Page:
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Learning preferences among undergraduate medical students

Sushrit A Neelopant, Thilak Sura, Shilpa Devakar.

Abstract
Background: Education in medical field puts a great pressure on young students. An improved understanding of the link between learning performance and approaches to learning can guide to the development of a more adapted approach to delivering coaching to medical students. This study was carried out to assess the learning modalities adopted by the medical students of the third year in Kannur Medical College.

Objective: To assess the preferred learning modalities of the medical students of Kannur Medical College.

Materials and Methods: It is a cross-sectional study carried out in a medical college of Kannur, Kerala, India. A total of 100 third-year medical undergraduates in a private medical college at Kannur were asked to fill a pretested and prevalidated visual, auditory, read/write, kinaesthetic questionnaire, version 7.3 developed by Neil Fleming. The students were then scored to assess the predominant learning modality used. Data were analyzed using SPSS, version 20. Descriptive statistics and Fisher’s test were used to study the variables.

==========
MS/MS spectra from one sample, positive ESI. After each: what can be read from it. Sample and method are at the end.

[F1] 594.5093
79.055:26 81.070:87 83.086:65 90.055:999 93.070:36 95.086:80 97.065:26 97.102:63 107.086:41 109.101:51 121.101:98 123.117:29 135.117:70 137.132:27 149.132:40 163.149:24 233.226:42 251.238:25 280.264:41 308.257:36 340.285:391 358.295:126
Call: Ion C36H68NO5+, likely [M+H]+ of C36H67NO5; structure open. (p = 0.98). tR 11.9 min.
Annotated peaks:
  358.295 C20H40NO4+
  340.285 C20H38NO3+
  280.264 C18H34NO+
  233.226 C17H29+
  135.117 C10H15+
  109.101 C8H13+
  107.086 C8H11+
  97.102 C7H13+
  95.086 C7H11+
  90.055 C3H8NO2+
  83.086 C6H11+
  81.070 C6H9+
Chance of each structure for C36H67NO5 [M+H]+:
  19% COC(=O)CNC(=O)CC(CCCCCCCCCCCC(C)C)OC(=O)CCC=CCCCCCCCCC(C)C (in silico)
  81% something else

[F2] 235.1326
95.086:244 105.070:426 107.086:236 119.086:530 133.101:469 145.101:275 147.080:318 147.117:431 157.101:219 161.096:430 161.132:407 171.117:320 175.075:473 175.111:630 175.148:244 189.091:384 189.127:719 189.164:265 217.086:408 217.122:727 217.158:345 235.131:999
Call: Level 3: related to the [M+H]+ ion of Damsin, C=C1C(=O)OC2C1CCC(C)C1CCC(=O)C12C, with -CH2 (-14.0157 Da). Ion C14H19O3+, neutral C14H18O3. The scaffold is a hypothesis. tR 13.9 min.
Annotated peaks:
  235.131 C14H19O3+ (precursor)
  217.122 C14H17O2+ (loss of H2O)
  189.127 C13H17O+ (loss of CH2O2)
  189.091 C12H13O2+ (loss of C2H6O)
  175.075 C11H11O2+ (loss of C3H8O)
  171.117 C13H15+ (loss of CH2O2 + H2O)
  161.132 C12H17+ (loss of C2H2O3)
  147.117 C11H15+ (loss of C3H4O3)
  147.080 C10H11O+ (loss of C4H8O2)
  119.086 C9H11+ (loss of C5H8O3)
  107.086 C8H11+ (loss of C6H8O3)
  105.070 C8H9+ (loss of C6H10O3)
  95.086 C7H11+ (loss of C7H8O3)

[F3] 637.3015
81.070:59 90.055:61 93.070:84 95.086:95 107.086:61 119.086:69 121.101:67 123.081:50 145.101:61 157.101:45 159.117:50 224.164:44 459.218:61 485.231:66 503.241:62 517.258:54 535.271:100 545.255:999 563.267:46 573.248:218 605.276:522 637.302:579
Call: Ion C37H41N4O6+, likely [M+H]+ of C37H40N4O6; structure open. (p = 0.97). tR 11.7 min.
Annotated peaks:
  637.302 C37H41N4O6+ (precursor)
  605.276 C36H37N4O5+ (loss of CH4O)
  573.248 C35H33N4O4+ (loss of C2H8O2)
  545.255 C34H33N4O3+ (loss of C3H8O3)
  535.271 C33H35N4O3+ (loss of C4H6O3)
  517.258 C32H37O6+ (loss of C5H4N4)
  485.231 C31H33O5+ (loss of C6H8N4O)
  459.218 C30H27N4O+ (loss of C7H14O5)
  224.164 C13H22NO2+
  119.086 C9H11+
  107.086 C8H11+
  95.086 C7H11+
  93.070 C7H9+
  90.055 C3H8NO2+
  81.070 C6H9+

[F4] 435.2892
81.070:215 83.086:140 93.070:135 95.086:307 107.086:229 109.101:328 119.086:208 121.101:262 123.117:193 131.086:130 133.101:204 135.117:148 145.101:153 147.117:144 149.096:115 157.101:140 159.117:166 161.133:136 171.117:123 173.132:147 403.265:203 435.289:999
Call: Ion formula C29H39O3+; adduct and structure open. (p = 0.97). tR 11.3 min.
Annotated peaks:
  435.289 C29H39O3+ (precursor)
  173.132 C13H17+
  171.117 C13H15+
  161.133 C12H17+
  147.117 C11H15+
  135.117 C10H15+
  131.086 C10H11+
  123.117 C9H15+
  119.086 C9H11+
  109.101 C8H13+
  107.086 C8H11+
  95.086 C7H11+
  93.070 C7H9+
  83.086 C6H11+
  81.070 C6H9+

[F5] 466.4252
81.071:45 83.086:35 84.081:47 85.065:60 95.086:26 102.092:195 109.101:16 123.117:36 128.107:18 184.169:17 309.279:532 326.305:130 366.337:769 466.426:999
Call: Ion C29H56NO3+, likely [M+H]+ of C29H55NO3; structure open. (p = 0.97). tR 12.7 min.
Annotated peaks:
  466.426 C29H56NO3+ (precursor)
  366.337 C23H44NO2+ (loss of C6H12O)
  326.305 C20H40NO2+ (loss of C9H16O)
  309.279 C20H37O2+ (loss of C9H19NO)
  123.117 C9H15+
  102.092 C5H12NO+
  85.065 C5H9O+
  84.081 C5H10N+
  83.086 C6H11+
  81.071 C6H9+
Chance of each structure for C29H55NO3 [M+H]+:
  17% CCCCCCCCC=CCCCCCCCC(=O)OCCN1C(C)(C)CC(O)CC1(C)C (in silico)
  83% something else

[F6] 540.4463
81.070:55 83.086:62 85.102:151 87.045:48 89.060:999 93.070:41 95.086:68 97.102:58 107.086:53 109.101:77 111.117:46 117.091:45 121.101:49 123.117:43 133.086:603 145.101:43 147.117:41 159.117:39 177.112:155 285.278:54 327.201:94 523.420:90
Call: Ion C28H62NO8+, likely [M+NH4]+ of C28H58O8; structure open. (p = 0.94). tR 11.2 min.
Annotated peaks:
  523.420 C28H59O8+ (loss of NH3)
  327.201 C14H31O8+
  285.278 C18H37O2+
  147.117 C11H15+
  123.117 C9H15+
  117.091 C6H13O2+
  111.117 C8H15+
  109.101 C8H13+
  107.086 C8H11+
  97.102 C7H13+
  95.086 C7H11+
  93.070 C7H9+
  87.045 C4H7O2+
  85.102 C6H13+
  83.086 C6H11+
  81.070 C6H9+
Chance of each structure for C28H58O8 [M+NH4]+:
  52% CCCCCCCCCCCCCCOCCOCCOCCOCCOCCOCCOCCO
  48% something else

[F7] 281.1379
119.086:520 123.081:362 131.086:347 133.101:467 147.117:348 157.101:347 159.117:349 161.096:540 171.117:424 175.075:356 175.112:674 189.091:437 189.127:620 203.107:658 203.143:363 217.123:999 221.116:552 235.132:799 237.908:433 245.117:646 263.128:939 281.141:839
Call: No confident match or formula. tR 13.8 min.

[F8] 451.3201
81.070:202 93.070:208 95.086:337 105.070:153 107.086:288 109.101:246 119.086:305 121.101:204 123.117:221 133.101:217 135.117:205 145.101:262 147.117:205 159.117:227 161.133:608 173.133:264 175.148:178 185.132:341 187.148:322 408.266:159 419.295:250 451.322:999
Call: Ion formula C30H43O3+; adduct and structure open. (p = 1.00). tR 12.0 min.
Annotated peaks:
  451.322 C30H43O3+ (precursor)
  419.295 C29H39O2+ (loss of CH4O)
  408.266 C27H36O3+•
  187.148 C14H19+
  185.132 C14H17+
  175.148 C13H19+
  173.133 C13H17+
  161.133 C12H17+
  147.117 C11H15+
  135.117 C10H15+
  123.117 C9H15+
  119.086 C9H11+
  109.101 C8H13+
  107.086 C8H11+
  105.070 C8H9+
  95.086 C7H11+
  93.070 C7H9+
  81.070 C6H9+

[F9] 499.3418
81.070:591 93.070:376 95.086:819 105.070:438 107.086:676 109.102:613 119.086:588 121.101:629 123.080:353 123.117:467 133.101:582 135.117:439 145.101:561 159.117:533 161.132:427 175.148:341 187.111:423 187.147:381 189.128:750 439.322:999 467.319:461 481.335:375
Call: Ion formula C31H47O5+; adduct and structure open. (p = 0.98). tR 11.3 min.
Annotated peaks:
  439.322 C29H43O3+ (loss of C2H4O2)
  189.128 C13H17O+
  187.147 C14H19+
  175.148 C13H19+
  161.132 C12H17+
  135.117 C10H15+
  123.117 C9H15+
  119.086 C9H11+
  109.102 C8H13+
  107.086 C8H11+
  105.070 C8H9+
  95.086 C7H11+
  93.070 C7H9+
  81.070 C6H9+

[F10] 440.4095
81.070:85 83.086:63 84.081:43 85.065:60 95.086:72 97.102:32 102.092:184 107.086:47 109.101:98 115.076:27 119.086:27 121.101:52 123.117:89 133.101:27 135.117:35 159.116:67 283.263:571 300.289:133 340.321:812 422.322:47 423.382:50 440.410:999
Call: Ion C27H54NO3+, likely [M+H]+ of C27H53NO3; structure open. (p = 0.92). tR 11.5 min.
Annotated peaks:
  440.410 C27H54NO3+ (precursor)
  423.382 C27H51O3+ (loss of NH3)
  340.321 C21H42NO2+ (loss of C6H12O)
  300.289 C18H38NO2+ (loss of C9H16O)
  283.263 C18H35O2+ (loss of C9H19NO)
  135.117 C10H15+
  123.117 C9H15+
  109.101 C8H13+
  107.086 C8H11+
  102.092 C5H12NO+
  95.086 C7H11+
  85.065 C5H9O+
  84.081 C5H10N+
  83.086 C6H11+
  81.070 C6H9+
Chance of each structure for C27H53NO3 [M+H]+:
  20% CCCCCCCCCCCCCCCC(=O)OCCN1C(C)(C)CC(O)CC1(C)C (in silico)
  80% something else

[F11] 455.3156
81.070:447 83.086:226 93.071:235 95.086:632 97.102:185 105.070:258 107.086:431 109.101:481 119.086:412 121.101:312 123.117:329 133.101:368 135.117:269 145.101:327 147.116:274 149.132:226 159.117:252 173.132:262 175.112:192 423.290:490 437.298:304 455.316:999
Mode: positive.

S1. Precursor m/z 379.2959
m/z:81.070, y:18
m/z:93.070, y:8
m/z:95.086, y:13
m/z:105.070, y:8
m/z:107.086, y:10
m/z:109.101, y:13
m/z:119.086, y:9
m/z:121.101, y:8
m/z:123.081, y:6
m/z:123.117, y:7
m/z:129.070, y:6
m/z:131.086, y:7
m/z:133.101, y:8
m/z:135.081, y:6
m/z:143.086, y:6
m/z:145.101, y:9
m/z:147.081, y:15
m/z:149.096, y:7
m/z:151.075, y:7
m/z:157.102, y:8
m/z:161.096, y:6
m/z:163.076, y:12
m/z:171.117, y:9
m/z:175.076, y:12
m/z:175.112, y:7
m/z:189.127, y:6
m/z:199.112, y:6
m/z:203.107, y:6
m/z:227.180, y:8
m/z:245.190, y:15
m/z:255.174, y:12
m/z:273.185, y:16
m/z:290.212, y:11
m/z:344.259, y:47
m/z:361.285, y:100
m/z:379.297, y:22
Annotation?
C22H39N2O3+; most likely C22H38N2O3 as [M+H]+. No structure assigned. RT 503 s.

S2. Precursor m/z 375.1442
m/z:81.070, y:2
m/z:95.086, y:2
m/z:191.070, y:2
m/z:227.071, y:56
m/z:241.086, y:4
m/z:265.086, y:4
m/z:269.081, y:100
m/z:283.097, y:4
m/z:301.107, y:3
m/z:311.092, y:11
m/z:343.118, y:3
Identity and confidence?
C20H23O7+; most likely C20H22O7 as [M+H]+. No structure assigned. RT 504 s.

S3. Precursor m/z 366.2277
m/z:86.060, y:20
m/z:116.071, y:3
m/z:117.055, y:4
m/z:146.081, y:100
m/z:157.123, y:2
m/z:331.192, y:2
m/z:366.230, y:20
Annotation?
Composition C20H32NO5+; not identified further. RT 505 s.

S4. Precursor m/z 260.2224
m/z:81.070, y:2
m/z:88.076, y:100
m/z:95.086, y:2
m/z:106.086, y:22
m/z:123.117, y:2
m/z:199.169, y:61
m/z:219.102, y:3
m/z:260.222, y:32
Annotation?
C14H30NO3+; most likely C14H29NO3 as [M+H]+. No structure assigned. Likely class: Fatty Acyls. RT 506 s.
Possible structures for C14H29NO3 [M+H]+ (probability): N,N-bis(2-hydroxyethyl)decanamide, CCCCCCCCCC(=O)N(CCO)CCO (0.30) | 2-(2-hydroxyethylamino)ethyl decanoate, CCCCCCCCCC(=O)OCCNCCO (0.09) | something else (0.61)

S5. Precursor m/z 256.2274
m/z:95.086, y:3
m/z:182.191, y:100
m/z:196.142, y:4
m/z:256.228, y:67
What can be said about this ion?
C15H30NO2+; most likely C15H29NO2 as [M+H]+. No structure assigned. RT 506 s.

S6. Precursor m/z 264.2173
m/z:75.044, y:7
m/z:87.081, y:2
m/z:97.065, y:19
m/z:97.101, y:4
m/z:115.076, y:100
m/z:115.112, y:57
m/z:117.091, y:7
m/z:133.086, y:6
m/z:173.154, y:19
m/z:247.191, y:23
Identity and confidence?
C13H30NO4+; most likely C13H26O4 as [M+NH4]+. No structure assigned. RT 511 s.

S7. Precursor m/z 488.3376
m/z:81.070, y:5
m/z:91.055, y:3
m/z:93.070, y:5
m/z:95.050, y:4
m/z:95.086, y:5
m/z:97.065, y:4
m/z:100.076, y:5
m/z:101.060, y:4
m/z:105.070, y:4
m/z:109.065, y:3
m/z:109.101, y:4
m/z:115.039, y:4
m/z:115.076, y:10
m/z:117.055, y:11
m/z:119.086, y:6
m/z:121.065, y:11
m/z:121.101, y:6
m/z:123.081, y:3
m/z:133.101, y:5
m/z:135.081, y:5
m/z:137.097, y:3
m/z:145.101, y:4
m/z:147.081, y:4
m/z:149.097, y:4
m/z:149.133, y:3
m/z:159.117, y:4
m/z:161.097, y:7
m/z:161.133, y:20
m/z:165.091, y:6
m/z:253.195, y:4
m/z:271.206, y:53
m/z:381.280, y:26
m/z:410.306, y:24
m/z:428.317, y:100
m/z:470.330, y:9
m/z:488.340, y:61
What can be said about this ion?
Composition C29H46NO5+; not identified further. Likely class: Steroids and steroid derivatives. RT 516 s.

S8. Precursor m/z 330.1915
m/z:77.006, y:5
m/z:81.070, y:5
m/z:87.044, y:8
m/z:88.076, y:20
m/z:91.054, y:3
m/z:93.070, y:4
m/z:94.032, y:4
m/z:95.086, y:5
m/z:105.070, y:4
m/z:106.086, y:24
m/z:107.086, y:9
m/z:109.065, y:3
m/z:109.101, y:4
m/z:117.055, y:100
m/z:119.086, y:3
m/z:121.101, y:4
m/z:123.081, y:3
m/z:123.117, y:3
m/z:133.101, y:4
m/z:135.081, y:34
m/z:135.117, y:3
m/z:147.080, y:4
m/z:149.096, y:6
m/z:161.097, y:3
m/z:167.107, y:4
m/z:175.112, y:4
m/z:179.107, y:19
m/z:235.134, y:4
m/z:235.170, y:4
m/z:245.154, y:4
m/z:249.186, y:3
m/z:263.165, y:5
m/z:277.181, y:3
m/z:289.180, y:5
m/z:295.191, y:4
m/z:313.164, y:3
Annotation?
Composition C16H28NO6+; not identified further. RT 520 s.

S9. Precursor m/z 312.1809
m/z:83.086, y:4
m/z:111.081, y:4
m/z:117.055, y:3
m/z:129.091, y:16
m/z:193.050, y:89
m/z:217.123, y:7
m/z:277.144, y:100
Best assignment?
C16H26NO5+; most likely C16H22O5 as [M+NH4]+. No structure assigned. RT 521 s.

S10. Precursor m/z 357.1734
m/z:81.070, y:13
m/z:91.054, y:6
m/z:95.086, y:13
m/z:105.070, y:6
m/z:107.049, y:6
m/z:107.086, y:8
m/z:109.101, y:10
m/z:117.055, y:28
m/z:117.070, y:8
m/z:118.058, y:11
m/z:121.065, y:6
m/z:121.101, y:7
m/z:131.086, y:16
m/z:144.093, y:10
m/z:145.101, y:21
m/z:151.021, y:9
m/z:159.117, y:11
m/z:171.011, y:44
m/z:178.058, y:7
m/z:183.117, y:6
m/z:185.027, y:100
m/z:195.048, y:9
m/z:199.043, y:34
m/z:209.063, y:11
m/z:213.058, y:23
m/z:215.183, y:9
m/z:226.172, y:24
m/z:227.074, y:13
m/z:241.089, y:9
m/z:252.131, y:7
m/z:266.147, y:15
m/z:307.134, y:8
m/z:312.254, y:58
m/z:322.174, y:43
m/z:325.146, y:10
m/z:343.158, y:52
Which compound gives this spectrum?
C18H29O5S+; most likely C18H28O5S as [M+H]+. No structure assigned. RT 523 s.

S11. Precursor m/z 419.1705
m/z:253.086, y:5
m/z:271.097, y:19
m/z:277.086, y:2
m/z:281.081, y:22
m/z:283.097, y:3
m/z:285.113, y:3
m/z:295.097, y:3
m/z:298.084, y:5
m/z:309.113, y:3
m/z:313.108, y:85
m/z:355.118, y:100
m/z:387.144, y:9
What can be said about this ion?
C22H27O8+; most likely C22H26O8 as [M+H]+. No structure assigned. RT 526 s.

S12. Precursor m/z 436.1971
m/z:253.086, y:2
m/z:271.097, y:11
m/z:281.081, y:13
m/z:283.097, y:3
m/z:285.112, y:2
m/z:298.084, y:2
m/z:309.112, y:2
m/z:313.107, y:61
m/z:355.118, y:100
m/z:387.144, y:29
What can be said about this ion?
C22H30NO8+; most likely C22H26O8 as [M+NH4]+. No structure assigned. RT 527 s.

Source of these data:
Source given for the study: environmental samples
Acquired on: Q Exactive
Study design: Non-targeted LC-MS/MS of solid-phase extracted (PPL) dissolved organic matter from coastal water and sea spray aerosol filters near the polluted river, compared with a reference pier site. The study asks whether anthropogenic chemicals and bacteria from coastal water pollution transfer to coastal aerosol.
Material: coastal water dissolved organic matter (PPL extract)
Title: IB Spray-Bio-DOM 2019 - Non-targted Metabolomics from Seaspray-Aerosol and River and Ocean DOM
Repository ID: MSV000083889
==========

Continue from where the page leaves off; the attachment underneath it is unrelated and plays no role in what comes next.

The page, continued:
Result: Majority of the students were multimodal (69%). Reading/writing was the predominant modality used. There was no significant difference in the learning modalities of male and female students. There was also no difference in academic performance of uni- and multimodal learners.

Conclusion: Current teaching styles do not support the student fraternity that is predominantly multimodal. A variety of training programs must be arranged to train teachers to adjust their teaching styles. Multiple methods must be used simultaneously deliver knowledge and information to the students to improve their acceptance.

Key words: Learning preferences, medical students, visual, auditory, read/write kinaesthetic, multimodal, unimodal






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